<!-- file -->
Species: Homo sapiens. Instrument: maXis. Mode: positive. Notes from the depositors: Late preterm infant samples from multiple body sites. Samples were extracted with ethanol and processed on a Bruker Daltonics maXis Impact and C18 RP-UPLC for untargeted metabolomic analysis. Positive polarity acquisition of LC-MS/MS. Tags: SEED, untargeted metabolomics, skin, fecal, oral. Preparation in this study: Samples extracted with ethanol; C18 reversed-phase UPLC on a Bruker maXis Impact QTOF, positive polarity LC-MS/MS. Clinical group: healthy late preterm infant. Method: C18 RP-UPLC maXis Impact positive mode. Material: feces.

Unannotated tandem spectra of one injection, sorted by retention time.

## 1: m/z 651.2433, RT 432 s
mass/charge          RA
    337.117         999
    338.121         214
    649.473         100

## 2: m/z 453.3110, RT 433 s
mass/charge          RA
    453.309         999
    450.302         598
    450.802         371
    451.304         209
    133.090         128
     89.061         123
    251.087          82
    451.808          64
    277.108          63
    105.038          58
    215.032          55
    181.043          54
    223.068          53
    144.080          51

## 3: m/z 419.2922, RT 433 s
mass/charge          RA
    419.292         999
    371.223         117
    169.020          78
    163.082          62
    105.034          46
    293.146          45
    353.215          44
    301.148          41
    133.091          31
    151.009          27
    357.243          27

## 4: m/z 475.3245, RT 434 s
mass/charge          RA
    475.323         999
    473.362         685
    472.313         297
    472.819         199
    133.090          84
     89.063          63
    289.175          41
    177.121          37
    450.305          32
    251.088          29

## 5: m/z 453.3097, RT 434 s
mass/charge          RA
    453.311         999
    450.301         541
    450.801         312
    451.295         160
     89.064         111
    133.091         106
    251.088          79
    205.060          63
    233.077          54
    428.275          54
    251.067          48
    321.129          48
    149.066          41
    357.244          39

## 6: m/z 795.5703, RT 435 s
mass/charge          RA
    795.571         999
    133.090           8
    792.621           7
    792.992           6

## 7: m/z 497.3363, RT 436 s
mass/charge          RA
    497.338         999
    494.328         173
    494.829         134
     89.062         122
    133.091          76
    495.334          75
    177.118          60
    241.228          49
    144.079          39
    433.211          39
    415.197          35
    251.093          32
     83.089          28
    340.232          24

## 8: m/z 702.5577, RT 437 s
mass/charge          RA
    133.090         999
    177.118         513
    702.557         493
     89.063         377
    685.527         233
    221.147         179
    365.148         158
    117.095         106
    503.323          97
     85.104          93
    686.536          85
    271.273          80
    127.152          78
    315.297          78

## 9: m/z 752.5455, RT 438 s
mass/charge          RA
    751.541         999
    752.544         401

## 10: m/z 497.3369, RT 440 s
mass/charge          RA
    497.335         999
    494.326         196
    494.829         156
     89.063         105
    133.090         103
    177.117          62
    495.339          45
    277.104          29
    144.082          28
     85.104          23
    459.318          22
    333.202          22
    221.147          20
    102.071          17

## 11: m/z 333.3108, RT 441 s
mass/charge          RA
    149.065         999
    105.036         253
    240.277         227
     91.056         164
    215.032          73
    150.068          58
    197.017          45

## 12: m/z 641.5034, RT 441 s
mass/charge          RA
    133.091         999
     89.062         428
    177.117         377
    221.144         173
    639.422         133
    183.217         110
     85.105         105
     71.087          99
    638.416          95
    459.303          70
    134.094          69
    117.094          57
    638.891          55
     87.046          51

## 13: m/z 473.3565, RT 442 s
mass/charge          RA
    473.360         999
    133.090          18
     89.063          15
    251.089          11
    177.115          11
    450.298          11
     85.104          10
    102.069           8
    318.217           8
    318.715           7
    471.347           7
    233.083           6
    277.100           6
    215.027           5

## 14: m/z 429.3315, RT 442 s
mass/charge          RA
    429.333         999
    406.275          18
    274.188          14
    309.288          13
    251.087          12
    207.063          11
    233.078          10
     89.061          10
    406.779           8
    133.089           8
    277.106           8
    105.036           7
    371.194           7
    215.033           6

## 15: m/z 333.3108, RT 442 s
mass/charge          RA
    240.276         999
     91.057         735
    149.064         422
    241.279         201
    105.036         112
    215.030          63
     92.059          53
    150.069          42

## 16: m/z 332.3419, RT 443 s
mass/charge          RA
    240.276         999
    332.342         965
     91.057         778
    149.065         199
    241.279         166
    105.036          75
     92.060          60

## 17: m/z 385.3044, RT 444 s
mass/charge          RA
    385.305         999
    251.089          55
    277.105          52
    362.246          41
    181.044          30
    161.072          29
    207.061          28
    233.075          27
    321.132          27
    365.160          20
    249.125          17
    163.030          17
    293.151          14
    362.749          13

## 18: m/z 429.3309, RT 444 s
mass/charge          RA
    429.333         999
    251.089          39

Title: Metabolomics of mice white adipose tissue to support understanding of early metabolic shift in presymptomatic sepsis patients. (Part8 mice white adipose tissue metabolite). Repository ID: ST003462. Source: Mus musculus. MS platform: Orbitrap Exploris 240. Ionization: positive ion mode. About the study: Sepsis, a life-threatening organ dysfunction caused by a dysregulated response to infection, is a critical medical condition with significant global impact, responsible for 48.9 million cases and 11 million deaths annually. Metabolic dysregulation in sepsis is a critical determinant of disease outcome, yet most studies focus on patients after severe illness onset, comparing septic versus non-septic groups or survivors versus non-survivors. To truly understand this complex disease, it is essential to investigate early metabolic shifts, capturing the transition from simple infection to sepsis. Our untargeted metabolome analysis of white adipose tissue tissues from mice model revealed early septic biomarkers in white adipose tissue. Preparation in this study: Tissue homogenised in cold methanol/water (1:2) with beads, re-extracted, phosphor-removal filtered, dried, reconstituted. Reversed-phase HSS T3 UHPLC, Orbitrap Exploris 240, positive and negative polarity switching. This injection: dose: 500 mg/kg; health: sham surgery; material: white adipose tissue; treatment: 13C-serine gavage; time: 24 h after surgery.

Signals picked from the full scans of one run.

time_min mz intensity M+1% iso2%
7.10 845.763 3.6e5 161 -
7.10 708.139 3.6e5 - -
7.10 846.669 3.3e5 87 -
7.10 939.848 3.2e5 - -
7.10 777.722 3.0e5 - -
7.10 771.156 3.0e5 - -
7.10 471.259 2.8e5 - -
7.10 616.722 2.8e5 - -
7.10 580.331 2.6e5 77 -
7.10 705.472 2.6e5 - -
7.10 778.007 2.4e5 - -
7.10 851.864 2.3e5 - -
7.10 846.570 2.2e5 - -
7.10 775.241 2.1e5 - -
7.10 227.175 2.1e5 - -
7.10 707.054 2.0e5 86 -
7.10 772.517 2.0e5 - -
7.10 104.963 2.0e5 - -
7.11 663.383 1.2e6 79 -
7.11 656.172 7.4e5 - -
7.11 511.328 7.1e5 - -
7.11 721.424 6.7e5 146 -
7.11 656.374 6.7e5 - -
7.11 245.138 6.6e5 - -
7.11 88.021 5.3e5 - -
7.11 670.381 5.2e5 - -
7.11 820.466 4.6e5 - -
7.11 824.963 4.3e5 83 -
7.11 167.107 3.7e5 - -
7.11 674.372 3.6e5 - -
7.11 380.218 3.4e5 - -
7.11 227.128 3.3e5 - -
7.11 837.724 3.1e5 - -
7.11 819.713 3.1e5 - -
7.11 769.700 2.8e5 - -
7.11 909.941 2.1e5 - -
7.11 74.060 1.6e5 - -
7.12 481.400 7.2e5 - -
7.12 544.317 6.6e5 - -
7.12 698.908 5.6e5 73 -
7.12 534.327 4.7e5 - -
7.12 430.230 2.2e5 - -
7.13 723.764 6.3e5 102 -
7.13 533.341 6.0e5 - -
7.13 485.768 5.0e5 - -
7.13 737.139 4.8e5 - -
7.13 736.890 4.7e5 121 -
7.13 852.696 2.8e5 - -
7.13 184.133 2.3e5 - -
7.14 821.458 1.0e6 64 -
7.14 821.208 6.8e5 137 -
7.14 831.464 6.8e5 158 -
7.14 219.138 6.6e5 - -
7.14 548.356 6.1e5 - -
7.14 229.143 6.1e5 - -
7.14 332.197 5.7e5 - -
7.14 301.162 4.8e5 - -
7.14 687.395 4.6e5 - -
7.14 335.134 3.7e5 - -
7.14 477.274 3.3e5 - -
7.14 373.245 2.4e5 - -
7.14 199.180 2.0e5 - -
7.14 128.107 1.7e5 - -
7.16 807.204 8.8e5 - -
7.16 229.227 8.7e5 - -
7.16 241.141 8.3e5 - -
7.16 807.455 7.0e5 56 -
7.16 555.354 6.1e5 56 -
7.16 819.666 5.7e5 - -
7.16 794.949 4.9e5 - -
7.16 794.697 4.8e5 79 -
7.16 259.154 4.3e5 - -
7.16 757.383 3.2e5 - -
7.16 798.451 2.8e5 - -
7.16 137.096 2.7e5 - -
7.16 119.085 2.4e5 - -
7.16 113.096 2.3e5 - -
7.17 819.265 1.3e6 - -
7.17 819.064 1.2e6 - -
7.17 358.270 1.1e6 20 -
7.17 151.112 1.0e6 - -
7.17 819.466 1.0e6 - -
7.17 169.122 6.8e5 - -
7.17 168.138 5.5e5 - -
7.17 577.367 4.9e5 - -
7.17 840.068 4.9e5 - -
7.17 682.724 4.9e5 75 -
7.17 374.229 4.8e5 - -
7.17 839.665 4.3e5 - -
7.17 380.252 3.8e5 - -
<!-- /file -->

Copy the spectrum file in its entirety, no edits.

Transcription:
Species: Homo sapiens. Instrument: maXis. Mode: positive. Notes from the depositors: Late preterm infant samples from multiple body sites. Samples were extracted with ethanol and processed on a Bruker Daltonics maXis Impact and C18 RP-UPLC for untargeted metabolomic analysis. Positive polarity acquisition of LC-MS/MS. Tags: SEED, untargeted metabolomics, skin, fecal, oral. Preparation in this study: Samples extracted with ethanol; C18 reversed-phase UPLC on a Bruker maXis Impact QTOF, positive polarity LC-MS/MS. Clinical group: healthy late preterm infant. Method: C18 RP-UPLC maXis Impact positive mode. Material: feces.

Unannotated tandem spectra of one injection, sorted by retention time.

## 1: m/z 651.2433, RT 432 s
mass/charge          RA
    337.117         999
    338.121         214
    649.473         100

## 2: m/z 453.3110, RT 433 s
mass/charge          RA
    453.309         999
    450.302         598
    450.802         371
    451.304         209
    133.090         128
     89.061         123
    251.087          82
    451.808          64
    277.108          63
    105.038          58
    215.032          55
    181.043          54
    223.068          53
    144.080          51

## 3: m/z 419.2922, RT 433 s
mass/charge          RA
    419.292         999
    371.223         117
    169.020          78
    163.082          62
    105.034          46
    293.146          45
    353.215          44
    301.148          41
    133.091          31
    151.009          27
    357.243          27

## 4: m/z 475.3245, RT 434 s
mass/charge          RA
    475.323         999
    473.362         685
    472.313         297
    472.819         199
    133.090          84
     89.063          63
    289.175          41
    177.121          37
    450.305          32
    251.088          29

## 5: m/z 453.3097, RT 434 s
mass/charge          RA
    453.311         999
    450.301         541
    450.801         312
    451.295         160
     89.064         111
    133.091         106
    251.088          79
    205.060          63
    233.077          54
    428.275          54
    251.067          48
    321.129          48
    149.066          41
    357.244          39

## 6: m/z 795.5703, RT 435 s
mass/charge          RA
    795.571         999
    133.090           8
    792.621           7
    792.992           6

## 7: m/z 497.3363, RT 436 s
mass/charge          RA
    497.338         999
    494.328         173
    494.829         134
     89.062         122
    133.091          76
    495.334          75
    177.118          60
    241.228          49
    144.079          39
    433.211          39
    415.197          35
    251.093          32
     83.089          28
    340.232          24

## 8: m/z 702.5577, RT 437 s
mass/charge          RA
    133.090         999
    177.118         513
    702.557         493
     89.063         377
    685.527         233
    221.147         179
    365.148         158
    117.095         106
    503.323          97
     85.104          93
    686.536          85
    271.273          80
    127.152          78
    315.297          78

## 9: m/z 752.5455, RT 438 s
mass/charge          RA
    751.541         999
    752.544         401

## 10: m/z 497.3369, RT 440 s
mass/charge          RA
    497.335         999
    494.326         196
    494.829         156
     89.063         105
    133.090         103
    177.117          62
    495.339          45
    277.104          29
    144.082          28
     85.104          23
    459.318          22
    333.202          22
    221.147          20
    102.071          17

## 11: m/z 333.3108, RT 441 s
mass/charge          RA
    149.065         999
    105.036         253
    240.277         227
     91.056         164
    215.032          73
    150.068          58
    197.017          45

## 12: m/z 641.5034, RT 441 s
mass/charge          RA
    133.091         999
     89.062         428
    177.117         377
    221.144         173
    639.422         133
    183.217         110
     85.105         105
     71.087          99
    638.416          95
    459.303          70
    134.094          69
    117.094          57
    638.891          55
     87.046          51

## 13: m/z 473.3565, RT 442 s
mass/charge          RA
    473.360         999
    133.090          18
     89.063          15
    251.089          11
    177.115          11
    450.298          11
     85.104          10
    102.069           8
    318.217           8
    318.715           7
    471.347           7
    233.083           6
    277.100           6
    215.027           5

## 14: m/z 429.3315, RT 442 s
mass/charge          RA
    429.333         999
    406.275          18
    274.188          14
    309.288          13
    251.087          12
    207.063          11
    233.078          10
     89.061          10
    406.779           8
    133.089           8
    277.106           8
    105.036           7
    371.194           7
    215.033           6

## 15: m/z 333.3108, RT 442 s
mass/charge          RA
    240.276         999
     91.057         735
    149.064         422
    241.279         201
    105.036         112
    215.030          63
     92.059          53
    150.069          42

## 16: m/z 332.3419, RT 443 s
mass/charge          RA
    240.276         999
    332.342         965
     91.057         778
    149.065         199
    241.279         166
    105.036          75
     92.060          60

## 17: m/z 385.3044, RT 444 s
mass/charge          RA
    385.305         999
    251.089          55
    277.105          52
    362.246          41
    181.044          30
    161.072          29
    207.061          28
    233.075          27
    321.132          27
    365.160          20
    249.125          17
    163.030          17
    293.151          14
    362.749          13

## 18: m/z 429.3309, RT 444 s
mass/charge          RA
    429.333         999
    251.089          39

Title: Metabolomics of mice white adipose tissue to support understanding of early metabolic shift in presymptomatic sepsis patients. (Part8 mice white adipose tissue metabolite). Repository ID: ST003462. Source: Mus musculus. MS platform: Orbitrap Exploris 240. Ionization: positive ion mode. About the study: Sepsis, a life-threatening organ dysfunction caused by a dysregulated response to infection, is a critical medical condition with significant global impact, responsible for 48.9 million cases and 11 million deaths annually. Metabolic dysregulation in sepsis is a critical determinant of disease outcome, yet most studies focus on patients after severe illness onset, comparing septic versus non-septic groups or survivors versus non-survivors. To truly understand this complex disease, it is essential to investigate early metabolic shifts, capturing the transition from simple infection to sepsis. Our untargeted metabolome analysis of white adipose tissue tissues from mice model revealed early septic biomarkers in white adipose tissue. Preparation in this study: Tissue homogenised in cold methanol/water (1:2) with beads, re-extracted, phosphor-removal filtered, dried, reconstituted. Reversed-phase HSS T3 UHPLC, Orbitrap Exploris 240, positive and negative polarity switching. This injection: dose: 500 mg/kg; health: sham surgery; material: white adipose tissue; treatment: 13C-serine gavage; time: 24 h after surgery.

Signals picked from the full scans of one run.

time_min mz intensity M+1% iso2%
7.10 845.763 3.6e5 161 -
7.10 708.139 3.6e5 - -
7.10 846.669 3.3e5 87 -
7.10 939.848 3.2e5 - -
7.10 777.722 3.0e5 - -
7.10 771.156 3.0e5 - -
7.10 471.259 2.8e5 - -
7.10 616.722 2.8e5 - -
7.10 580.331 2.6e5 77 -
7.10 705.472 2.6e5 - -
7.10 778.007 2.4e5 - -
7.10 851.864 2.3e5 - -
7.10 846.570 2.2e5 - -
7.10 775.241 2.1e5 - -
7.10 227.175 2.1e5 - -
7.10 707.054 2.0e5 86 -
7.10 772.517 2.0e5 - -
7.10 104.963 2.0e5 - -
7.11 663.383 1.2e6 79 -
7.11 656.172 7.4e5 - -
7.11 511.328 7.1e5 - -
7.11 721.424 6.7e5 146 -
7.11 656.374 6.7e5 - -
7.11 245.138 6.6e5 - -
7.11 88.021 5.3e5 - -
7.11 670.381 5.2e5 - -
7.11 820.466 4.6e5 - -
7.11 824.963 4.3e5 83 -
7.11 167.107 3.7e5 - -
7.11 674.372 3.6e5 - -
7.11 380.218 3.4e5 - -
7.11 227.128 3.3e5 - -
7.11 837.724 3.1e5 - -
7.11 819.713 3.1e5 - -
7.11 769.700 2.8e5 - -
7.11 909.941 2.1e5 - -
7.11 74.060 1.6e5 - -
7.12 481.400 7.2e5 - -
7.12 544.317 6.6e5 - -
7.12 698.908 5.6e5 73 -
7.12 534.327 4.7e5 - -
7.12 430.230 2.2e5 - -
7.13 723.764 6.3e5 102 -
7.13 533.341 6.0e5 - -
7.13 485.768 5.0e5 - -
7.13 737.139 4.8e5 - -
7.13 736.890 4.7e5 121 -
7.13 852.696 2.8e5 - -
7.13 184.133 2.3e5 - -
7.14 821.458 1.0e6 64 -
7.14 821.208 6.8e5 137 -
7.14 831.464 6.8e5 158 -
7.14 219.138 6.6e5 - -
7.14 548.356 6.1e5 - -
7.14 229.143 6.1e5 - -
7.14 332.197 5.7e5 - -
7.14 301.162 4.8e5 - -
7.14 687.395 4.6e5 - -
7.14 335.134 3.7e5 - -
7.14 477.274 3.3e5 - -
7.14 373.245 2.4e5 - -
7.14 199.180 2.0e5 - -
7.14 128.107 1.7e5 - -
7.16 807.204 8.8e5 - -
7.16 229.227 8.7e5 - -
7.16 241.141 8.3e5 - -
7.16 807.455 7.0e5 56 -
7.16 555.354 6.1e5 56 -
7.16 819.666 5.7e5 - -
7.16 794.949 4.9e5 - -
7.16 794.697 4.8e5 79 -
7.16 259.154 4.3e5 - -
7.16 757.383 3.2e5 - -
7.16 798.451 2.8e5 - -
7.16 137.096 2.7e5 - -
7.16 119.085 2.4e5 - -
7.16 113.096 2.3e5 - -
7.17 819.265 1.3e6 - -
7.17 819.064 1.2e6 - -
7.17 358.270 1.1e6 20 -
7.17 151.112 1.0e6 - -
7.17 819.466 1.0e6 - -
7.17 169.122 6.8e5 - -
7.17 168.138 5.5e5 - -
7.17 577.367 4.9e5 - -
7.17 840.068 4.9e5 - -
7.17 682.724 4.9e5 75 -
7.17 374.229 4.8e5 - -
7.17 839.665 4.3e5 - -
7.17 380.252 3.8e5 - -